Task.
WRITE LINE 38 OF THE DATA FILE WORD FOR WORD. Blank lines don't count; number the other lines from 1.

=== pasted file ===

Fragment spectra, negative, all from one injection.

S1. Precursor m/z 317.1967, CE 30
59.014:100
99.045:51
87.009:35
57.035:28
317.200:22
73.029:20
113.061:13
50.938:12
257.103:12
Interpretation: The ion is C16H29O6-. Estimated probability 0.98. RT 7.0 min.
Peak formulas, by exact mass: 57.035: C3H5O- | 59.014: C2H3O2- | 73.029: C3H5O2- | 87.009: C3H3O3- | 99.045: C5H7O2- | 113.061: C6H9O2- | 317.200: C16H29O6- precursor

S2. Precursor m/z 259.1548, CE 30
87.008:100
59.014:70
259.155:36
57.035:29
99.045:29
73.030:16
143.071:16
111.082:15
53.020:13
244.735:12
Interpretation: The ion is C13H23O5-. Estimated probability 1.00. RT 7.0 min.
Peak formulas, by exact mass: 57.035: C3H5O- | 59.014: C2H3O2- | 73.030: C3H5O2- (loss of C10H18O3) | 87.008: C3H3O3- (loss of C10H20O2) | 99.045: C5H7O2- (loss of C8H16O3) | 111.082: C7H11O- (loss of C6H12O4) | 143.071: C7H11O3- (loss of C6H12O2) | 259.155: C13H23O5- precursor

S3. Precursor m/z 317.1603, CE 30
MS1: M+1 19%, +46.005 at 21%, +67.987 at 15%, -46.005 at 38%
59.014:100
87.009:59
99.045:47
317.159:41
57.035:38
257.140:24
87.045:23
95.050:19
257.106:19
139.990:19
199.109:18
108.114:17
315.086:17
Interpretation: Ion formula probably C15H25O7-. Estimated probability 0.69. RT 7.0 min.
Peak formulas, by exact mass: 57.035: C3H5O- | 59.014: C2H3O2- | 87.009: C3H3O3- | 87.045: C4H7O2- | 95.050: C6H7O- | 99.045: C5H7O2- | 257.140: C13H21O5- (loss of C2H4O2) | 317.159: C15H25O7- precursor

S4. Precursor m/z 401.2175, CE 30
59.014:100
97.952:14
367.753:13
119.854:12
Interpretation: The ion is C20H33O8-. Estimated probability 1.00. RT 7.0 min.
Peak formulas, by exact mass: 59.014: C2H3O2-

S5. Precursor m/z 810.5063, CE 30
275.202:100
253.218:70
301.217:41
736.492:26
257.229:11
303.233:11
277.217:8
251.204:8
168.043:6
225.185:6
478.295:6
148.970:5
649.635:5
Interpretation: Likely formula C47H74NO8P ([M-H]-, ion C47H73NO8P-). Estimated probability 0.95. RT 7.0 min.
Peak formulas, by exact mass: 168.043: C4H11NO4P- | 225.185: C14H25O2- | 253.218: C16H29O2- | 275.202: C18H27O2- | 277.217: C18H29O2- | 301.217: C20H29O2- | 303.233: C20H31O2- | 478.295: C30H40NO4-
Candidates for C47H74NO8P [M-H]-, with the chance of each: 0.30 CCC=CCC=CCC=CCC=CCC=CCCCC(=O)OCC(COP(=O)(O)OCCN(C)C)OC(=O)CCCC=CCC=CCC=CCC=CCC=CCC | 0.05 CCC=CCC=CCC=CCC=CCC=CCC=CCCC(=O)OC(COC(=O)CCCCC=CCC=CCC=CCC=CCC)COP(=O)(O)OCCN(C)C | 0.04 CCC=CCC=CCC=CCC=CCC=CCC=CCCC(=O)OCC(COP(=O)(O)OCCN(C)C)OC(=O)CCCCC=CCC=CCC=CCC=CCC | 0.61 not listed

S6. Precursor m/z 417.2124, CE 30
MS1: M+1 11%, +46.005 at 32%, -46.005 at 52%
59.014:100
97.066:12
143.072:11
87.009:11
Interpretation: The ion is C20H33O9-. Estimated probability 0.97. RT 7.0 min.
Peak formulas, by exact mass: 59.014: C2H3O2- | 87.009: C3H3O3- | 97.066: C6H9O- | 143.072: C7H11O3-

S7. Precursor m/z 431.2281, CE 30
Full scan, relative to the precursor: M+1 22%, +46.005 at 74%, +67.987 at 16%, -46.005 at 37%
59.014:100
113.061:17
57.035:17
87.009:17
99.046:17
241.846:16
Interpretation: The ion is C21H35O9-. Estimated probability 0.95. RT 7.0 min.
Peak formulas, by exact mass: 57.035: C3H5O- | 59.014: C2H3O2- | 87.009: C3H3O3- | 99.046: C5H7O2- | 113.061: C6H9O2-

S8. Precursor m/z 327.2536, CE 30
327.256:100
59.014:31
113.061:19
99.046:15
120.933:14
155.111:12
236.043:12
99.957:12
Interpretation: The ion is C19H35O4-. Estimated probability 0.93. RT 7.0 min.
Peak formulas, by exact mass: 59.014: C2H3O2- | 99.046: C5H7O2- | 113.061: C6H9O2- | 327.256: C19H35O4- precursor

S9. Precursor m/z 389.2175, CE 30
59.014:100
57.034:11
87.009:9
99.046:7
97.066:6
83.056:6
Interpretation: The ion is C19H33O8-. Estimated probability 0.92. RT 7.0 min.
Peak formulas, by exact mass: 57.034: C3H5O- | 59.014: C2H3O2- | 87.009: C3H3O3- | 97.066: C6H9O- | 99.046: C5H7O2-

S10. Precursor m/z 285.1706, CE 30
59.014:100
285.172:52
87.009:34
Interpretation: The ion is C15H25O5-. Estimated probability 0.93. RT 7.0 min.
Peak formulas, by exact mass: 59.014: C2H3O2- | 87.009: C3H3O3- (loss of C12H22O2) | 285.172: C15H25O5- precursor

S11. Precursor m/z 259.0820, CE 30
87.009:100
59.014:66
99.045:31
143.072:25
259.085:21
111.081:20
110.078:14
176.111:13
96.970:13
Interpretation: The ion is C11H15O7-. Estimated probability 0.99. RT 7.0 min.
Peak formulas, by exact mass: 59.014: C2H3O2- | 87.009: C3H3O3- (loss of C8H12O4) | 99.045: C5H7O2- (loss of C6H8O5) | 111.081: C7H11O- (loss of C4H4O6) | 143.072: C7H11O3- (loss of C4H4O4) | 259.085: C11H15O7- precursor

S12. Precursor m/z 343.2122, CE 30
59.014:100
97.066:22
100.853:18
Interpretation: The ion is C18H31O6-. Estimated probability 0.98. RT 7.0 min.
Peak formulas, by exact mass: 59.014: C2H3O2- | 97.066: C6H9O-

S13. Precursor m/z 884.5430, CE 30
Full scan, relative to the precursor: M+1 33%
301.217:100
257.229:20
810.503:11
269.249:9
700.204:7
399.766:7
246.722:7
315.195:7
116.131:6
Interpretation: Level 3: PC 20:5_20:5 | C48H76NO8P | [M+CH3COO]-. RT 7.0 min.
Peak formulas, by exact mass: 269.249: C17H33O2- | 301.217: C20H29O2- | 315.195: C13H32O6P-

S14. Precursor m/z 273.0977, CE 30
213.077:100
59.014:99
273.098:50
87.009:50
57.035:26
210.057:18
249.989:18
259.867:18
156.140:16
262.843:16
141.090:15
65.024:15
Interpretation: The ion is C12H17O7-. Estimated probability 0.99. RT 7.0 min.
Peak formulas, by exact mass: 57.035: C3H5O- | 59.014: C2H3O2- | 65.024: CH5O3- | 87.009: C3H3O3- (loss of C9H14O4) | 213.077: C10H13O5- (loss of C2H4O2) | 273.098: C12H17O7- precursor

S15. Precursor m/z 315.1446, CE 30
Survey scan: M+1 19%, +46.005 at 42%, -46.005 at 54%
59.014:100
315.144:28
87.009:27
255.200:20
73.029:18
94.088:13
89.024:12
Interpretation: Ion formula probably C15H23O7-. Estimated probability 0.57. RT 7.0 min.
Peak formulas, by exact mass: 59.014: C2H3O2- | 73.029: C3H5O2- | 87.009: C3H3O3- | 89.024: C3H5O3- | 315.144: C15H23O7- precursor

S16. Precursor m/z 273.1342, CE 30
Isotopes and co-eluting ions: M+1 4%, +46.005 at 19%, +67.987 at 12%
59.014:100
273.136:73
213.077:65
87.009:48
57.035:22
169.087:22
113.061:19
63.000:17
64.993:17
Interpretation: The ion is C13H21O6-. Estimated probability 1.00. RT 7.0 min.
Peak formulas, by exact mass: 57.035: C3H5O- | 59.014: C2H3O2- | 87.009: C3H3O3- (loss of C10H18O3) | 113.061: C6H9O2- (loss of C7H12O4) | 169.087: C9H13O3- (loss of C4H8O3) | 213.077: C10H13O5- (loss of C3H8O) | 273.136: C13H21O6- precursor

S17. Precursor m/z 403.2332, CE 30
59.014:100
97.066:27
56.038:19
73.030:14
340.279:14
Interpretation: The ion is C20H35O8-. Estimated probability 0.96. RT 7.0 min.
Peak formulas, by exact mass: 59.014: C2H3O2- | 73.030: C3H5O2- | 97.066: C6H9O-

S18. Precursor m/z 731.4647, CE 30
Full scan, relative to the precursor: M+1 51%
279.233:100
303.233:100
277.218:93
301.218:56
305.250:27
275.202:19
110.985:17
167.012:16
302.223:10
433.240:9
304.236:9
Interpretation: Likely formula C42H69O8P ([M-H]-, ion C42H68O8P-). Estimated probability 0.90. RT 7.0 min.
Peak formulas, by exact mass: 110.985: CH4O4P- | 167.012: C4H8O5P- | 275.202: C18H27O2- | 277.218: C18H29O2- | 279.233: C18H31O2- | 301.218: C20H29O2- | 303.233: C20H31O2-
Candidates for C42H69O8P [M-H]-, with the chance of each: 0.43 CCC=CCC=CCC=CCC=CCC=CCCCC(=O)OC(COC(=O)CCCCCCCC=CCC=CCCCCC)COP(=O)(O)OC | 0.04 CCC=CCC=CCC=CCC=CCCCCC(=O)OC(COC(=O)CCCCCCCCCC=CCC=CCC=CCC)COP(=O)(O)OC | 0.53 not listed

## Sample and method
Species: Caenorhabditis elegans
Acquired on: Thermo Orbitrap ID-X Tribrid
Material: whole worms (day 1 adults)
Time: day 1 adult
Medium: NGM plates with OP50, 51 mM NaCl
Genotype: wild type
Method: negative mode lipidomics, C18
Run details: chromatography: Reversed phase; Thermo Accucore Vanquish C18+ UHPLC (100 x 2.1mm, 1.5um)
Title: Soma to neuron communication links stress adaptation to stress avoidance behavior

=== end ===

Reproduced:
139.990:19